And she’s not alone in her experiences. As part of their research, all master’s students partake in field study trips throughout Italy and abroad, with excursions involving visits with artisanal producers, entrepreneurs, and restaurateurs. Bolstered by workshops and educational tours, students have studied with producers from Basilicata to Lazio, to Chile, Kenya, Malta, and beyond. According to students, these journeys give access to unique, critical, or often misrepresented gastronomic cultures, with a vision toward the complexities that characterize our global table.

Students Who Thrive

Many UNISG alumni go on to shine in their respective fields. Jess Pierce, who received her master’s in food culture and communication (2012-13), now works at the prestigious Walter Scott Wines in marketing and education, and produces her own label. Recent graduate Mia Frances Larocca (M.A. in gastronomy, world food cultures, and mobility, 2018-19) returned to the U.S. to pursue her dream job as the Lead Beekeeper at Alvéole, a Los Angeles-based company promoting the development of urban beekeeping. And award-winning cookbook author Maria Zizka, named by Forbes as one of the most influential people under 30 in food and drink, cut her teeth writing about sustainable cooking practices and local production for her M.A. in food culture and communications (2011-12).

“UNISG provided me with a more comprehensive global knowledge and insight into cuisines and cultures,” explains Laura DeOliveira, whose master’s in food culture and communications helped her land an internship with fellow UNISG graduate Johan Dal, the pair organizing the first-ever Terra Madre Nordic event in Copenhagen. She now works as community manager at the Good Food Foundation and credits the school with providing a “level of confidence in my expertise, which at this point revolves around understanding the sustainability of food from an ingredient and farm level and helping to vet businesses interested in our guild community.”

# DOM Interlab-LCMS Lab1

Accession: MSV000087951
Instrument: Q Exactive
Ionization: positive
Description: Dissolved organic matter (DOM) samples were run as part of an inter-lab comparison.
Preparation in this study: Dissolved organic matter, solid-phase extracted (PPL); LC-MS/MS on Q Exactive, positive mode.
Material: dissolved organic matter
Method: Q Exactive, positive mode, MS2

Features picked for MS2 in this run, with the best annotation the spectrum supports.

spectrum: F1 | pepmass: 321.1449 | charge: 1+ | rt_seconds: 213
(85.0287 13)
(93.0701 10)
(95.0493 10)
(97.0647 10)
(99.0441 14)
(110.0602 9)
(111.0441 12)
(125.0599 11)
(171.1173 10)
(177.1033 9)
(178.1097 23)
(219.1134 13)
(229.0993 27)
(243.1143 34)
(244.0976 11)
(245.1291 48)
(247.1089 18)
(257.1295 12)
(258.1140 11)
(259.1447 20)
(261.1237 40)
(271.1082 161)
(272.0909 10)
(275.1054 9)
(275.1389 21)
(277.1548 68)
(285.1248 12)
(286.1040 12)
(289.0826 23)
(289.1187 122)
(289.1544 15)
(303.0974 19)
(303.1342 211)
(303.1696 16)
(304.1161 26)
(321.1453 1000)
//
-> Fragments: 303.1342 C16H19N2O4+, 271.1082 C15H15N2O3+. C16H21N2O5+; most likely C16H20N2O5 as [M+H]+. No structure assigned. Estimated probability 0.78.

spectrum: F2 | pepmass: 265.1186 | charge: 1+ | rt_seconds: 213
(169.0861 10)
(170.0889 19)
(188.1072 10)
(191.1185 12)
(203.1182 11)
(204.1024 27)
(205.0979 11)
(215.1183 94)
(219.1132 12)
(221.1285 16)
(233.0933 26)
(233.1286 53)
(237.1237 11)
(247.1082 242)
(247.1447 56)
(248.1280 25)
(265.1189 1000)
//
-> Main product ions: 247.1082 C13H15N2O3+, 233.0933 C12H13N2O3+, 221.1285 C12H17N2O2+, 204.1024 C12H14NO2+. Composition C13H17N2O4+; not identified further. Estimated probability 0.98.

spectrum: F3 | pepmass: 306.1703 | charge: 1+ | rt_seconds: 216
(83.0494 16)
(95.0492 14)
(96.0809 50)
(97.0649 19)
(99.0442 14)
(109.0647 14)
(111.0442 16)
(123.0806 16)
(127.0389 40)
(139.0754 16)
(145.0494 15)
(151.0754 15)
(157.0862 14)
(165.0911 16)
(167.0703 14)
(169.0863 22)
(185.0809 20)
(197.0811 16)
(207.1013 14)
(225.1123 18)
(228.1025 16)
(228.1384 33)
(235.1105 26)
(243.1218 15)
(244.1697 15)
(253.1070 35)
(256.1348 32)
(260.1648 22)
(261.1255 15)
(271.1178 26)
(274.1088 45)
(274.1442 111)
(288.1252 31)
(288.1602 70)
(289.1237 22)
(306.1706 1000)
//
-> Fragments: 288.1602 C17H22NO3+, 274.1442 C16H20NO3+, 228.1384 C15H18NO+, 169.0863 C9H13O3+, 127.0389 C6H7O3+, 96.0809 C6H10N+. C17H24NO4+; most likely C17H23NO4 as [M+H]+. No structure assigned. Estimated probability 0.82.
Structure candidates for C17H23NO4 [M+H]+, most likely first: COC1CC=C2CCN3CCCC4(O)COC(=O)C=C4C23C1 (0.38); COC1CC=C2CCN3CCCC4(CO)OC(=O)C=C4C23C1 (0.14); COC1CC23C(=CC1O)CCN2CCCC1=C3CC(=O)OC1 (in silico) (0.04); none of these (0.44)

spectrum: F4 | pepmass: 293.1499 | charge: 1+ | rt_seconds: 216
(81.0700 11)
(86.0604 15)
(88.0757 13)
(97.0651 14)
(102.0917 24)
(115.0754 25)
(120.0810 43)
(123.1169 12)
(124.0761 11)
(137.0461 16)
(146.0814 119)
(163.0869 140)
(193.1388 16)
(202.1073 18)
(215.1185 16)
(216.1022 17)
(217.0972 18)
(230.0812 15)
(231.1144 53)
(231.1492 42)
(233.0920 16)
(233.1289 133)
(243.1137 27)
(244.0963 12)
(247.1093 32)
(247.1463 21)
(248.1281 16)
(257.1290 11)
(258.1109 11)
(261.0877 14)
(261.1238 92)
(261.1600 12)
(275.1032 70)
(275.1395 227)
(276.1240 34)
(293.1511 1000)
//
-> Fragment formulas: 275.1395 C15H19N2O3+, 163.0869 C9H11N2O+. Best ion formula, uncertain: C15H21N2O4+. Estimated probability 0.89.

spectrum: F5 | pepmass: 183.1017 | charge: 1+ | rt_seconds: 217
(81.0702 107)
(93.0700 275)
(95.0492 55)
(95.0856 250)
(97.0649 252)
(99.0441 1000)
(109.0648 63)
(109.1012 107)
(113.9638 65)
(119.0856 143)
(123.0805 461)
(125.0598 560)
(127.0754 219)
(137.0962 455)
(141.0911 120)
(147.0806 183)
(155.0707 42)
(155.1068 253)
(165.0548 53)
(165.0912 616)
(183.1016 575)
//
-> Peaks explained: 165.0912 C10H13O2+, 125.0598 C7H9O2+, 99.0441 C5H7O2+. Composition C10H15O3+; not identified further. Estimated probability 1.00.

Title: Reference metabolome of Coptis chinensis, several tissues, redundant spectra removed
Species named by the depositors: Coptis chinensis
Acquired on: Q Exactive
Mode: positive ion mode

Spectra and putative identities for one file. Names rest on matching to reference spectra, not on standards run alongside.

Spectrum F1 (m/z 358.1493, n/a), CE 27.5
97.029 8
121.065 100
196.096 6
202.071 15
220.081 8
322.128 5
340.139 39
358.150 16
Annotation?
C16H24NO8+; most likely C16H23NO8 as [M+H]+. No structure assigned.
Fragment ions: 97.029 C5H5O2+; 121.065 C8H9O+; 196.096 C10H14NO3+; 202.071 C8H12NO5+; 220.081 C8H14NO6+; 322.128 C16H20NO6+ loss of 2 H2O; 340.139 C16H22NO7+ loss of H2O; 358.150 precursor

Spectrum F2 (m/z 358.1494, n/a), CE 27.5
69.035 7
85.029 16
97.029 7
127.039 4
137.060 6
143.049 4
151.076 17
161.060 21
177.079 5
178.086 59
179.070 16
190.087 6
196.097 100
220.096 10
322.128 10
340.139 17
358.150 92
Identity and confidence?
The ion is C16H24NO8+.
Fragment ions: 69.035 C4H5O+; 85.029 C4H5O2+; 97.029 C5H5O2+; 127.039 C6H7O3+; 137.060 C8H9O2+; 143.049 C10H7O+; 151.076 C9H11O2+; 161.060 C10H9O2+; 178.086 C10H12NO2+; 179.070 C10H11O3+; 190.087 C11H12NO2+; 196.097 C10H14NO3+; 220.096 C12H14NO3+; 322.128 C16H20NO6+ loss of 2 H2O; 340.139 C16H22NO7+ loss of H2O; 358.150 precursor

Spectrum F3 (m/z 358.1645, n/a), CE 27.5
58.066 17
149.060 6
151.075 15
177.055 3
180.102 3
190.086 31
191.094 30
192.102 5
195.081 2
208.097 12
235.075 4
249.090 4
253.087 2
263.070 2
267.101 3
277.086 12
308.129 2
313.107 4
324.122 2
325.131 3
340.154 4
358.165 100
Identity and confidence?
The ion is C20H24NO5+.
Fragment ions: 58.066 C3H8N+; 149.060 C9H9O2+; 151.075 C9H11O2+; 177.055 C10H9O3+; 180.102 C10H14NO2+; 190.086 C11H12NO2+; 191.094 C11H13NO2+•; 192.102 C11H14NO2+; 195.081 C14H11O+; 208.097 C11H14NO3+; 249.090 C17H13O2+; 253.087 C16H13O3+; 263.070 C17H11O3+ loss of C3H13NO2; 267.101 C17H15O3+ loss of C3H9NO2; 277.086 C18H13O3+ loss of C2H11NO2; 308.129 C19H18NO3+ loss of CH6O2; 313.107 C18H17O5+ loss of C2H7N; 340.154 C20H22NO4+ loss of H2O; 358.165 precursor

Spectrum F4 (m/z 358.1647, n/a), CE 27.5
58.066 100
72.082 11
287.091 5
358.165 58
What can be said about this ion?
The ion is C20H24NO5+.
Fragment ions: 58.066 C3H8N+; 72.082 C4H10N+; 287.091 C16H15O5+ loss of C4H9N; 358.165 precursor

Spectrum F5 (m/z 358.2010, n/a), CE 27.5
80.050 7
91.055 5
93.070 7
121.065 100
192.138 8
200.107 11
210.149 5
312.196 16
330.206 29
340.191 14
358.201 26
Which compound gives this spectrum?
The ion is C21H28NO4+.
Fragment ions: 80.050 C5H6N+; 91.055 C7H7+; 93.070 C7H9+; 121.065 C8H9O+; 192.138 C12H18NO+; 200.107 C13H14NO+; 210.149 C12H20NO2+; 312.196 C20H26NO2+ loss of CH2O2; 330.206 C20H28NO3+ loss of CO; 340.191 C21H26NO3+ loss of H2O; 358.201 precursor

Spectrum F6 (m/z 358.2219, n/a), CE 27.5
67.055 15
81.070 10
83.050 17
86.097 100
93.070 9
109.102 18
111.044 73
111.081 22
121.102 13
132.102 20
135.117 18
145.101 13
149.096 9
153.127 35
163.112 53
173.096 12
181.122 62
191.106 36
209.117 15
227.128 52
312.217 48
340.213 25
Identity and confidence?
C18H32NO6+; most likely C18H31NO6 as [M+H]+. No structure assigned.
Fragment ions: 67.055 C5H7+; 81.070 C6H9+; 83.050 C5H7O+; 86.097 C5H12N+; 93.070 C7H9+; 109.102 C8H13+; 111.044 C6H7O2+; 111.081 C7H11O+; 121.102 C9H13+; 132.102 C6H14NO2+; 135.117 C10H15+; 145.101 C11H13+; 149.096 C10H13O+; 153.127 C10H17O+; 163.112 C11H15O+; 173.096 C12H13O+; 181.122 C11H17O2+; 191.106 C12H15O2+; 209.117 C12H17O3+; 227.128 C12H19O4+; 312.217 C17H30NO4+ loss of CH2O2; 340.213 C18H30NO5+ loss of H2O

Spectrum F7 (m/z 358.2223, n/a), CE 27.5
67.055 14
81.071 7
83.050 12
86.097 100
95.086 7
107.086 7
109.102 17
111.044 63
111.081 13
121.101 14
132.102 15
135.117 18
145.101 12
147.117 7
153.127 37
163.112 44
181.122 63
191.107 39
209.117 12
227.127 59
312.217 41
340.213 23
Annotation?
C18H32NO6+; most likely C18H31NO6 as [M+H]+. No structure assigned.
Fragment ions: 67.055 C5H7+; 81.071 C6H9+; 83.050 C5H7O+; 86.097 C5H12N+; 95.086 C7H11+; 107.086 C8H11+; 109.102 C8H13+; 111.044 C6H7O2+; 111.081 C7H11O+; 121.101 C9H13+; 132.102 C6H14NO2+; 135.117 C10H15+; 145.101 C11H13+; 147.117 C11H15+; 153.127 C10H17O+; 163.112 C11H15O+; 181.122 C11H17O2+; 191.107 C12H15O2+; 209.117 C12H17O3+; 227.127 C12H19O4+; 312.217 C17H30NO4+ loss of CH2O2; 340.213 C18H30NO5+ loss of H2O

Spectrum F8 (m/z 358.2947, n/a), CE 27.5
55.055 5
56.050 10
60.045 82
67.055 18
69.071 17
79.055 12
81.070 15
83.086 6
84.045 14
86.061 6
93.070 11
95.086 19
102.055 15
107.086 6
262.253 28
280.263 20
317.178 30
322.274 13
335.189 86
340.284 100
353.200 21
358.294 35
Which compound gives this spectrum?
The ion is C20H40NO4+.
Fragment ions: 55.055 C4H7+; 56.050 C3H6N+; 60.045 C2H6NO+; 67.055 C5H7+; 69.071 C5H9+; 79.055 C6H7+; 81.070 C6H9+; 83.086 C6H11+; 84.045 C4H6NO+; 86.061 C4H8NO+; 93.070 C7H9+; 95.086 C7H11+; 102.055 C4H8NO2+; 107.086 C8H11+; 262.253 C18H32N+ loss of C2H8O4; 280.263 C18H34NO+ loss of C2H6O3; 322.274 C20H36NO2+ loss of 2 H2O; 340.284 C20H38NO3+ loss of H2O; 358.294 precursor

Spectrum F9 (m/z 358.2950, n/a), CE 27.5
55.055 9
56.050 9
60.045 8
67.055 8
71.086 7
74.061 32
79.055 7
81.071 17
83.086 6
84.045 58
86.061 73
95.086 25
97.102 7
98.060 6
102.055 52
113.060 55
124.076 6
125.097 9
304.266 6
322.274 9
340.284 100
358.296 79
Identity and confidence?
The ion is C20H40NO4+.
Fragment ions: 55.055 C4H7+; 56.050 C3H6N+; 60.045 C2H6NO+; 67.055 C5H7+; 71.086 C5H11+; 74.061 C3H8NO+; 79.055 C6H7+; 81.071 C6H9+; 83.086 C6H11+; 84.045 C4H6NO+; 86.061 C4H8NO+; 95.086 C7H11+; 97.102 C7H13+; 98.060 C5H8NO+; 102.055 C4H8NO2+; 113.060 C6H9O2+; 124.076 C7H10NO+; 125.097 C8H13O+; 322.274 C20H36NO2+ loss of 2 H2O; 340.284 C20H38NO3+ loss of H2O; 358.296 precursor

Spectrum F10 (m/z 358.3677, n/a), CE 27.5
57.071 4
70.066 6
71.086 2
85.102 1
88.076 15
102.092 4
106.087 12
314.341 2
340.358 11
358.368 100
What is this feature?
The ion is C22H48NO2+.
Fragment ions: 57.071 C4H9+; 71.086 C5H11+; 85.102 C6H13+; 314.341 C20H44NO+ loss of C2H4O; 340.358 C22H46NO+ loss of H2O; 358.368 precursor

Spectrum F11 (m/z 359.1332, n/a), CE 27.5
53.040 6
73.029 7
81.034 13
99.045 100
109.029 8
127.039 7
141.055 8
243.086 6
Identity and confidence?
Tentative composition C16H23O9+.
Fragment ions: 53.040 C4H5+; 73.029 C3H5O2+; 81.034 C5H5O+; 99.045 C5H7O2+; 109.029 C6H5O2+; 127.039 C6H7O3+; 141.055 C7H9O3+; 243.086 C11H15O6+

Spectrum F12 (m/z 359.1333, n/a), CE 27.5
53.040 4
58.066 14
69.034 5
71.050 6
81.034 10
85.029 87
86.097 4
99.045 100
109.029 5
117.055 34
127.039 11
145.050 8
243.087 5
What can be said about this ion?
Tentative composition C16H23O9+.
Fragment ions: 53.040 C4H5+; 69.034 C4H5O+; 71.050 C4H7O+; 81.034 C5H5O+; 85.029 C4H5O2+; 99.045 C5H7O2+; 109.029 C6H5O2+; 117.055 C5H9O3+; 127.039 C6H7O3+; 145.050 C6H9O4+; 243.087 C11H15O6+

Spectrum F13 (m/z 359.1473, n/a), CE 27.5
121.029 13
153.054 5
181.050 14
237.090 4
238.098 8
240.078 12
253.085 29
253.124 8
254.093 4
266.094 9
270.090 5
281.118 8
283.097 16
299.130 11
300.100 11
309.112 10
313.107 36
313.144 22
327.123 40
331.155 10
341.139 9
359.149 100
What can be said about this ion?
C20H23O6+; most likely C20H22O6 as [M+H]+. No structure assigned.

“I often get asked by other individuals interested in the program if it is worth it, and yes, the experiences and sense of community you get are incredible,” DeOlviera continues, noting she has made friends from across the globe and gone on life-changing adventures, from working on an oyster farm in Lauwersoog, Netherlands, to cheese tasting through Cambria. “The experiences I had during this time are permanently etched in my memory and live through me daily. I feel an immense amount of gratitude for UNISG for exposing me to all those opportunities.”

This celebratory spirit is also highlighted on the university’s Instagram profile, generated by the school’s community of students and ex-students, who visually narrate the UNISG under the hashtag #theunisglife.

“As a former student, this program is ideal for those who want to start a professional career in the food industry with a distinct and very specific approach towards the different dimensions of sustainability,” says Aarón Gómez Figueroa, manager, The New Gastronome Food Communication Agency & Magazine. “It doesn’t matter if you are a ‘foodie’ or focused on the planet’s food system’s well-being, marketing, or food policy. UNISG, as a university, has a diverse offering that provides answers and knowledge for all kinds of students.” He explains that UNISG has formed thousands of ‘gastronomes’ working at different levels and areas of the food industry who have gone on to improve the world of food no matter what their position. “That’s why the role of the university is so important. It creates a worldwide community, all in tune with the same values,” he says.

This article is sponsored by UNISG.